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Chen G.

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Everything posted by Chen G.

  1. Revenge of the Sith isn't a so-bad-its-good film, and I can even enjoy a lot about The Phantom Menace. But Attack of the Clones? Sure, Absolutly!
  2. Yes. I'm by far not a big fan of The Force Awakens, but I don't really like Rogue One. The only action scene that works is the last one, and the characters don't work at all. And while it doesn't retread plot points a-la The Force Awakens, it uses so many Star Wars tropes and cliches to no end.
  3. Well, Rey came with the Falcon, and in the trailer it's clearly flying around in that white-and-red planet where the Resistance fight the First Order.
  4. I'm not quite sure what that entails. It can't be that each storyline would have a different musical style altogether, with the exception of the diegetic music on Canto Bight. Otherwise, it's all going to be in the neo-romantic style of the rest of the Star Wars saga. I don't ever see him return to the oratorio style of the prequels, so that's not an option, either. Its also not Williams' style to go wild with unusual instrumental choices, so that's not really on the table. If anything, when scoring these none-linear Middle chapters, Williams' approach has always been to make the score even more single minded in order to provide cohesion. In Empire Strikes Back, each storyline has its own theme, but the score as a whole is dominated by the Imperial March. The same is true of Attack of the Clones with the Love theme.
  5. Warmth is the perfect definition of a lot of the string writing in that film. Take the music of the opening credits, for instance - so inviting. And then it turns on a dime and just keeps getting darker and darker leading into Lord of the Rings. The same applies to the Shire and Rivendell material. The Dwarvish music, by comparison, can't help but sound foreboding and melancholic, and it really comes into its own in The Battle of the Five Armies: Easily the best use of "Grunters" in Mithril, and some of the lowest singing in the series in "The Darkest Hour" - gives Russian Oktavists a run for their money.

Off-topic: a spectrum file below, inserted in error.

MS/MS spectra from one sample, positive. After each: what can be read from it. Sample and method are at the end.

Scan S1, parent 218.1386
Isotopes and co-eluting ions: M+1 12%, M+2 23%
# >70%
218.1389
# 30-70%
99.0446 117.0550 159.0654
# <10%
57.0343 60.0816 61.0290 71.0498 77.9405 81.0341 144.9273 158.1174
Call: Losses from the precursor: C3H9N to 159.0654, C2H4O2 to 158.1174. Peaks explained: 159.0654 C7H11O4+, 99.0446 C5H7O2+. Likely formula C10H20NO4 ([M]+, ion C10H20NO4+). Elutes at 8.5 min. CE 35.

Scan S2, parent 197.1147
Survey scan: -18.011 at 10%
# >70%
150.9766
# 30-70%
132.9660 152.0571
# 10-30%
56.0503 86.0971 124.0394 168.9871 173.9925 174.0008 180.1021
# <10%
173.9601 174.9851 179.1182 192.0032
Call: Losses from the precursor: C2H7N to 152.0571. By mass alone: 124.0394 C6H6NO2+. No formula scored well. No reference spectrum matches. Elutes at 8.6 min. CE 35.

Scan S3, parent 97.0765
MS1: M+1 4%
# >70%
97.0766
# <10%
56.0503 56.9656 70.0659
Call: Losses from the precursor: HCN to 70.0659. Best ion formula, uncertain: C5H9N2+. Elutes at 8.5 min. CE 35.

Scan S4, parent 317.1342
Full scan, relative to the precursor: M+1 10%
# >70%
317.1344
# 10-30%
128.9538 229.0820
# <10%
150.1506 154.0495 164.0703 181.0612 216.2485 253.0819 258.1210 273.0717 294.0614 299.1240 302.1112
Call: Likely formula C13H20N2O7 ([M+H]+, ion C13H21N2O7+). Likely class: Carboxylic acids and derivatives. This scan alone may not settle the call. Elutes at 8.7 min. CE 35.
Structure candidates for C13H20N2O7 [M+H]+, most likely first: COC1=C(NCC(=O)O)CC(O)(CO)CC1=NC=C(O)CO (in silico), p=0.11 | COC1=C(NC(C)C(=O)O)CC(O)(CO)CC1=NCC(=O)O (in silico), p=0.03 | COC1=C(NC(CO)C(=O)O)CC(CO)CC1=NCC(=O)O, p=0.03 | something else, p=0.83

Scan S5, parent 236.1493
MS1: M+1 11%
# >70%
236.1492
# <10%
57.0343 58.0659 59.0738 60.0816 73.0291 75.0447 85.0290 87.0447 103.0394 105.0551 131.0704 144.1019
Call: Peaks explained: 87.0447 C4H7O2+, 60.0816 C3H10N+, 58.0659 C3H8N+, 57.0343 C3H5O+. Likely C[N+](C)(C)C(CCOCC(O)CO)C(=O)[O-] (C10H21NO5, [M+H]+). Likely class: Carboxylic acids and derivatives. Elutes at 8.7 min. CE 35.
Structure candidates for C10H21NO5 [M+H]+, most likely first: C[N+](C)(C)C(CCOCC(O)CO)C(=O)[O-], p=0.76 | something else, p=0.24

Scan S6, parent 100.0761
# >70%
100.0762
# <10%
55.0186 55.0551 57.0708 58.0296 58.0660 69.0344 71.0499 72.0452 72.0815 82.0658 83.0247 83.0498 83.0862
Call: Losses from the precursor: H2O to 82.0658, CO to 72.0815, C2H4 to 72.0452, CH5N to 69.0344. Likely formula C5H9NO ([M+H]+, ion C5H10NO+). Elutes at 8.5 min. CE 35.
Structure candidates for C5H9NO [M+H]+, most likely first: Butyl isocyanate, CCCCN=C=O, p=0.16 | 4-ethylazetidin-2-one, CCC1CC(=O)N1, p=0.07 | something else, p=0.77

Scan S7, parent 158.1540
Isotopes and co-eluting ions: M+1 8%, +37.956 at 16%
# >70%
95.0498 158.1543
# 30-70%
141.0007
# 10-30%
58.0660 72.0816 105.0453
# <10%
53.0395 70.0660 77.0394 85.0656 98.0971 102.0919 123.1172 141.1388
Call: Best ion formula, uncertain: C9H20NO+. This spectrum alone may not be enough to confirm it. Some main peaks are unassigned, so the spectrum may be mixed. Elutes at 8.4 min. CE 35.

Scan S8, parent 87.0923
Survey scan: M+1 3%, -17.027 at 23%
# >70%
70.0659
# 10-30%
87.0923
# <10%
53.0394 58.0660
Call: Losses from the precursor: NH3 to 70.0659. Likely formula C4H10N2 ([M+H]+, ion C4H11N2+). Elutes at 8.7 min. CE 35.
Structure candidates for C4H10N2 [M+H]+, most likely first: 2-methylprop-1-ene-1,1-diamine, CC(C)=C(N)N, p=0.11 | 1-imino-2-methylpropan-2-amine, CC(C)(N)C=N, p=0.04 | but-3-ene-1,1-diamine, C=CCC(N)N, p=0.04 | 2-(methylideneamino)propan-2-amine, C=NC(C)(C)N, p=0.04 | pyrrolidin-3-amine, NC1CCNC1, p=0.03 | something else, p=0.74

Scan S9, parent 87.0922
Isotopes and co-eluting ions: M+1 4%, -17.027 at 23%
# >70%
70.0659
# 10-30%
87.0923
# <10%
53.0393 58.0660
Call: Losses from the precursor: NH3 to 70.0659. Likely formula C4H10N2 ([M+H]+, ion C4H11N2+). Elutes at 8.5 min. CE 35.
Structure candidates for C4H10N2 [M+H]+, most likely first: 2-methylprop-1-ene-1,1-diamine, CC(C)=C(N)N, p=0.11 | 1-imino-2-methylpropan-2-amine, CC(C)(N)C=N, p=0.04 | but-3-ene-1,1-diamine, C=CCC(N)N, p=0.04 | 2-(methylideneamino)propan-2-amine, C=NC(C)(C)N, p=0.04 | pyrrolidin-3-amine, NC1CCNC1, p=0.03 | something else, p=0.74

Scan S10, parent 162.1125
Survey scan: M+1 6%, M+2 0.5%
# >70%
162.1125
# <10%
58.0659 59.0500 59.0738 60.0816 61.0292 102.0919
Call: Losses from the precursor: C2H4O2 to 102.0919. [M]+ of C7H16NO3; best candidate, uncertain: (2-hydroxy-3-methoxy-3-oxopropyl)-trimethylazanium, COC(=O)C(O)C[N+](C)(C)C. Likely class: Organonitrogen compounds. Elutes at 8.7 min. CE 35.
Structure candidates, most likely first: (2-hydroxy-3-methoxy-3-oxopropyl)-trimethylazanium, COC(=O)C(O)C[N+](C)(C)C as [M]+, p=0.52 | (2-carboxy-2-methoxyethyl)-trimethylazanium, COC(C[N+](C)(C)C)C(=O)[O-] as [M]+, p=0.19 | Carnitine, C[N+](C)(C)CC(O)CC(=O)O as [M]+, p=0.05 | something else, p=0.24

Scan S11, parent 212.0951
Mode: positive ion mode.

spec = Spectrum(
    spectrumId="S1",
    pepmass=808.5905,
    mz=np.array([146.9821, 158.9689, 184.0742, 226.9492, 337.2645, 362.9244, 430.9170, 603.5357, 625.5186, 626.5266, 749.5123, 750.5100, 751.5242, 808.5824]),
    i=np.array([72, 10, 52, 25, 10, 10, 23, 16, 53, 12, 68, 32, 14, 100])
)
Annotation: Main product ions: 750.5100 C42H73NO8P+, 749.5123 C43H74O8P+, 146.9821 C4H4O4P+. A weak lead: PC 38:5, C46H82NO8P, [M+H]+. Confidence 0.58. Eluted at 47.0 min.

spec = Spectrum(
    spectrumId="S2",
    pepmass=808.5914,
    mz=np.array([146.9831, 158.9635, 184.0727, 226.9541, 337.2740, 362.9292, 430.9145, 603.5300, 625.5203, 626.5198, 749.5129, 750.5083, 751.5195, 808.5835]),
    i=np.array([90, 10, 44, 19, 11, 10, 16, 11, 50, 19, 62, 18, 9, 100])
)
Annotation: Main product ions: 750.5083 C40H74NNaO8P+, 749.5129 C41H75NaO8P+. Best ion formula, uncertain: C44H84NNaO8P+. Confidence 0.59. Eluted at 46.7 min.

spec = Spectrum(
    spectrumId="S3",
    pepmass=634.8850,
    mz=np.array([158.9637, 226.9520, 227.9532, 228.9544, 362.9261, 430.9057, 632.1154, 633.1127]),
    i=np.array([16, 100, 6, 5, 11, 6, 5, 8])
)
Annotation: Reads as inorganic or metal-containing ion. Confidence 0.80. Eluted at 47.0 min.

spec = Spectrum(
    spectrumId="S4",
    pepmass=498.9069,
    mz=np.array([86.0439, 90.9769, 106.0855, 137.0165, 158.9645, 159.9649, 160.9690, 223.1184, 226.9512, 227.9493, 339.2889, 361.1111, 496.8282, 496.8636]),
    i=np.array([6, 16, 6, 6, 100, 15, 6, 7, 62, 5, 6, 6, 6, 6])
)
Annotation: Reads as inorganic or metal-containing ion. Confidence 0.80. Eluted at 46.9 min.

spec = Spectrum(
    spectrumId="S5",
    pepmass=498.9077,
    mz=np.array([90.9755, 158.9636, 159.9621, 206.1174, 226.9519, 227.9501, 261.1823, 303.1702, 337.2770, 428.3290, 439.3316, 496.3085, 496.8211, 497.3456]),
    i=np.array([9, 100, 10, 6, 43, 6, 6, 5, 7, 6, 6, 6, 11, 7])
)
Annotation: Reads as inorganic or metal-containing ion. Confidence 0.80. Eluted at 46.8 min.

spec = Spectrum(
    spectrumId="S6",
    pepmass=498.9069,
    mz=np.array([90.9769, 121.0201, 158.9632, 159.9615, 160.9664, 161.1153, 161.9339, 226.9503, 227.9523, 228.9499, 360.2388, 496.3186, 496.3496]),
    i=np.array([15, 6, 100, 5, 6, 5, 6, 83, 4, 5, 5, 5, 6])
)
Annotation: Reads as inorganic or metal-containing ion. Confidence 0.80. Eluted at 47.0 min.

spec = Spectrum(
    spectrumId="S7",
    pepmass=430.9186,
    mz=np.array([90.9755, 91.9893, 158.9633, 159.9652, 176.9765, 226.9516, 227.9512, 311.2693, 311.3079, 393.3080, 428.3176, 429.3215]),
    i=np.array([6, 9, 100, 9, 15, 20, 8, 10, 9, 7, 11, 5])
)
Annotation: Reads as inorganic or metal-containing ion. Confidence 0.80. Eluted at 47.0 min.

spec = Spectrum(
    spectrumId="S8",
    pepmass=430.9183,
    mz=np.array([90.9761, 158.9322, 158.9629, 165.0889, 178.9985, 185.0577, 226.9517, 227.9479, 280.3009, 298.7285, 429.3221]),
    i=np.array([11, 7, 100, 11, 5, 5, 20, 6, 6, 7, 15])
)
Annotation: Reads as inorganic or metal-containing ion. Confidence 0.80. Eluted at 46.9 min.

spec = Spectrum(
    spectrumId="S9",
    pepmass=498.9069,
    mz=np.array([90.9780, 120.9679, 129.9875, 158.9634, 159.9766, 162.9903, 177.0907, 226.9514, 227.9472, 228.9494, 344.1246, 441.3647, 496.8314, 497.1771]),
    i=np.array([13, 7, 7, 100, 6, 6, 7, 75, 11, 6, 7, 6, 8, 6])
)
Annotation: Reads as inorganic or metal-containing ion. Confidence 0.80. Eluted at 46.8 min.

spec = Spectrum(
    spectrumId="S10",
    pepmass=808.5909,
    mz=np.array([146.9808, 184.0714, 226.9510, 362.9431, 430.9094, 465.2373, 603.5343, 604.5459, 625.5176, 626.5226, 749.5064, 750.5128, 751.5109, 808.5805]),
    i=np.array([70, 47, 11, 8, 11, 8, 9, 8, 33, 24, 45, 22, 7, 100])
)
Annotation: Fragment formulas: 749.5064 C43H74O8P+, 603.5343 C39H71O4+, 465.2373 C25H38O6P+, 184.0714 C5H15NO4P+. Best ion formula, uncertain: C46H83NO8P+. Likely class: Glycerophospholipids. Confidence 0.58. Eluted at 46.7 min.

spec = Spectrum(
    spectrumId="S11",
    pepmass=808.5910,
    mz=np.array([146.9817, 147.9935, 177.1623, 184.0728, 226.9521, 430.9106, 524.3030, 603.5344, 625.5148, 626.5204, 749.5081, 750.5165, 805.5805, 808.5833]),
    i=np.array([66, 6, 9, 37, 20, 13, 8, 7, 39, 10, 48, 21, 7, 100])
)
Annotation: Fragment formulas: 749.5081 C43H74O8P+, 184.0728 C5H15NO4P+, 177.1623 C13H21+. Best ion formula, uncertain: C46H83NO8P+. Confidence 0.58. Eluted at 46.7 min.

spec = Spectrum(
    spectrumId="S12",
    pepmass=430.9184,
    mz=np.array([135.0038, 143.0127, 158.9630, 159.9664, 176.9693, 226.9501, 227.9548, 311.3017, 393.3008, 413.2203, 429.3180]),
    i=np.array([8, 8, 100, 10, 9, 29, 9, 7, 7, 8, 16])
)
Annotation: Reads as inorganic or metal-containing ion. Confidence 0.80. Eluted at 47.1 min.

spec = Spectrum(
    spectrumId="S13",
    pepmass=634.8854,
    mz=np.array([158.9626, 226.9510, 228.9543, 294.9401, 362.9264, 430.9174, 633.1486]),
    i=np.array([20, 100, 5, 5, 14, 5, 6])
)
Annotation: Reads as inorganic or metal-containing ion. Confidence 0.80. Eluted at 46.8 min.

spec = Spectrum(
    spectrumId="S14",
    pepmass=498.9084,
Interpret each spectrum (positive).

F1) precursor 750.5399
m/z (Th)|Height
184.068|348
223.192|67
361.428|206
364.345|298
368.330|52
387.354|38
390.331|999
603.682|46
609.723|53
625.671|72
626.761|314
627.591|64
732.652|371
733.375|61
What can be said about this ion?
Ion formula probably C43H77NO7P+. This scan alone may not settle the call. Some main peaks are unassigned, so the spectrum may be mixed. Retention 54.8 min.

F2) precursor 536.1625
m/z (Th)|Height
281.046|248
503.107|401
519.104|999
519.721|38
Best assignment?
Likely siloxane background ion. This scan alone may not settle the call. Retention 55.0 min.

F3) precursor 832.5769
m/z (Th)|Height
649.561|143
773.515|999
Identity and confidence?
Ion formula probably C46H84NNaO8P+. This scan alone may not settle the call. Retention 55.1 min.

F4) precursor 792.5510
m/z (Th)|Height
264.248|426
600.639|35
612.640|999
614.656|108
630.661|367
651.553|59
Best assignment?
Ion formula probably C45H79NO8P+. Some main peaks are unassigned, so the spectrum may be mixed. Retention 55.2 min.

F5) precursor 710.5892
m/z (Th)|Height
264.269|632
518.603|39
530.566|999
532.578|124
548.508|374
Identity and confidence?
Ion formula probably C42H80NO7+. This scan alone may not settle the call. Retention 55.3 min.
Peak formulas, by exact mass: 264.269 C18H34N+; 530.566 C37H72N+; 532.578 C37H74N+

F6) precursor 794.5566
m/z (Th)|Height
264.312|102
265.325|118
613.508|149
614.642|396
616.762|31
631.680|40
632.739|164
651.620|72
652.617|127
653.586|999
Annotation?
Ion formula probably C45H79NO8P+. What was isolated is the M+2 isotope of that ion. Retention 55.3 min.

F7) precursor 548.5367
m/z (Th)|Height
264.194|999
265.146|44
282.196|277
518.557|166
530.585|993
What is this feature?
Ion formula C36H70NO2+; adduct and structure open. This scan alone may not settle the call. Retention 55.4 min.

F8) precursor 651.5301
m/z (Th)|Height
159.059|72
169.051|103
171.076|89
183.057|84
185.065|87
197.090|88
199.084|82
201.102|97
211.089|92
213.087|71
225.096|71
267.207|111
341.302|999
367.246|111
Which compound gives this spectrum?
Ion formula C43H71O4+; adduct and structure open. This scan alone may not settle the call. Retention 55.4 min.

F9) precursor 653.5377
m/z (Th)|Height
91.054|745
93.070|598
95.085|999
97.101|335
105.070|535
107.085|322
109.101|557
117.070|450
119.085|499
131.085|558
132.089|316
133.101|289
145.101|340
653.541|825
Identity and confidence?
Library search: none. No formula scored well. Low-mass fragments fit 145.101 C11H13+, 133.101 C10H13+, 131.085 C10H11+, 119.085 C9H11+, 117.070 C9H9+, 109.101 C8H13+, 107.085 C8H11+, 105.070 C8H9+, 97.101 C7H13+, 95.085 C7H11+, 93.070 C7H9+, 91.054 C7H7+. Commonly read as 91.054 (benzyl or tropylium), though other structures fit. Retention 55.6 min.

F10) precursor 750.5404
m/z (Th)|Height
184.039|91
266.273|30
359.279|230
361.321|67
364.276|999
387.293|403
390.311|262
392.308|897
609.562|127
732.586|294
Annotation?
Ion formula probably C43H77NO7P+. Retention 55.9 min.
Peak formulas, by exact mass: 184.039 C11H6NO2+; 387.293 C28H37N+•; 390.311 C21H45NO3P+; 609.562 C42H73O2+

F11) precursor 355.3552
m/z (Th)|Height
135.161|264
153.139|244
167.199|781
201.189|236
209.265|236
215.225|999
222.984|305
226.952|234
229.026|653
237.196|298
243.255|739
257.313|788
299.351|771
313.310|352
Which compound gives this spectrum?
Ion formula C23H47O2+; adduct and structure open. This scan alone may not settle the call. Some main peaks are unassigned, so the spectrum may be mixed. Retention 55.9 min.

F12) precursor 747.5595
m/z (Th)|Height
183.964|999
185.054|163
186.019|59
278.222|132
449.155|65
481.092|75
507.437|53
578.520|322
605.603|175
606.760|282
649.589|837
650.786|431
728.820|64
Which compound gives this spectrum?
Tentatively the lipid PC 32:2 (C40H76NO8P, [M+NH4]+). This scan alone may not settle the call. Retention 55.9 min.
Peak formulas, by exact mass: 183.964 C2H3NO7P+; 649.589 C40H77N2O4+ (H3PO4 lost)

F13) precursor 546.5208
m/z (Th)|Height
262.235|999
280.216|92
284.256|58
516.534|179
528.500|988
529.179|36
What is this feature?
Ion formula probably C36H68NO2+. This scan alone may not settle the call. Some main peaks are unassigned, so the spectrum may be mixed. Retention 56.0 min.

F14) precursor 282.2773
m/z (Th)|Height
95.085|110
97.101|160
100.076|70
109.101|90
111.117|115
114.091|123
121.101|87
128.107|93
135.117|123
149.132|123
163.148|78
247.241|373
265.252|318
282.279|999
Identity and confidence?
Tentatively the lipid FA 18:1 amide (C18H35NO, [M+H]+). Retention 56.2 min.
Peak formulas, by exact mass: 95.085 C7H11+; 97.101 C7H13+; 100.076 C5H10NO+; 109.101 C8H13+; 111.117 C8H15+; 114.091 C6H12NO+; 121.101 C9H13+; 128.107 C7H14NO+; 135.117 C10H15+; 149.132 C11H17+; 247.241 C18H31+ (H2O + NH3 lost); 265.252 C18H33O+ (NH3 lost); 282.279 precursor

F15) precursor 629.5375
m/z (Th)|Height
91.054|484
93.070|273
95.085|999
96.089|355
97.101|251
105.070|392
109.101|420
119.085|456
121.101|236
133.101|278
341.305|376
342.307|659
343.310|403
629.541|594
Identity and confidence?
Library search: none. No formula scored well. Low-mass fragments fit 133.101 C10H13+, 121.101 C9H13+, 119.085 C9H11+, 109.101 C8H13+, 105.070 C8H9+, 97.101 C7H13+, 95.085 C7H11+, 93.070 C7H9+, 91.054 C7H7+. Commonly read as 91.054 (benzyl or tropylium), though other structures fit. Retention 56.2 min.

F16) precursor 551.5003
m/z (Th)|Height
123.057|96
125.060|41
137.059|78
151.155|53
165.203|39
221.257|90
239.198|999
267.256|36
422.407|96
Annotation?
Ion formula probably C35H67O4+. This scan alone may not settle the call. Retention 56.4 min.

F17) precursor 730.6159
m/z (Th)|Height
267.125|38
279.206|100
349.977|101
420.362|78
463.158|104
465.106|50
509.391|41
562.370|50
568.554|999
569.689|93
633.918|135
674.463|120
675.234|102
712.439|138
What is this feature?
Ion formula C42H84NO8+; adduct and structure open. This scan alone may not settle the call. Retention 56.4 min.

6. I actually find myself gravitating more towards The Battle of the Five Armies. Its just as dense and colorful, but its far more climactic and grand. By that film, The House of Durin theme is already well establish so it can "carry" the score, in a way that it can't quite do in The Desolation of Smaug. But its a close call between all three.
  7. The idea to use the Maori choir for Moria was Jackson's; The Rohan theme that we got was the result of Peter Jackson wanting something more hummable than Shore's early ideas; The idea to give Smaug a Far-Eastern flavor was Jackson's, although I believe the specific choice of Gamelan was Shore's; It was Jackson who gave Howard the direction to write a theme for Laketown that was out of "17th Century Cornwall." It's all in the documentaries. That's of course not to take anything away from Howard Shore. It is his music, but as they say - its a collaborative effort.
  8. And yet, Peter Jackson is the driving force behind a lot of fan-favorite musical choices. Where another filmmaker would just send the composer to "do his thing", with Peter Jackson each theme had to pass him. Some of the best themes from The Lord of the Rings weren't the first idea to come out of Shore's pen, but were the result of Jackson's wishes, e.g. the Rohan theme. Shore has often said that he felt like Peter Jackson was the Gandalf to his Frodo. The length of the recording process on these films is the result of Jackson's hands-on approach with the music. Really, only the score to an Unexpected Journey was fiddled with to a fault. The other two are fine.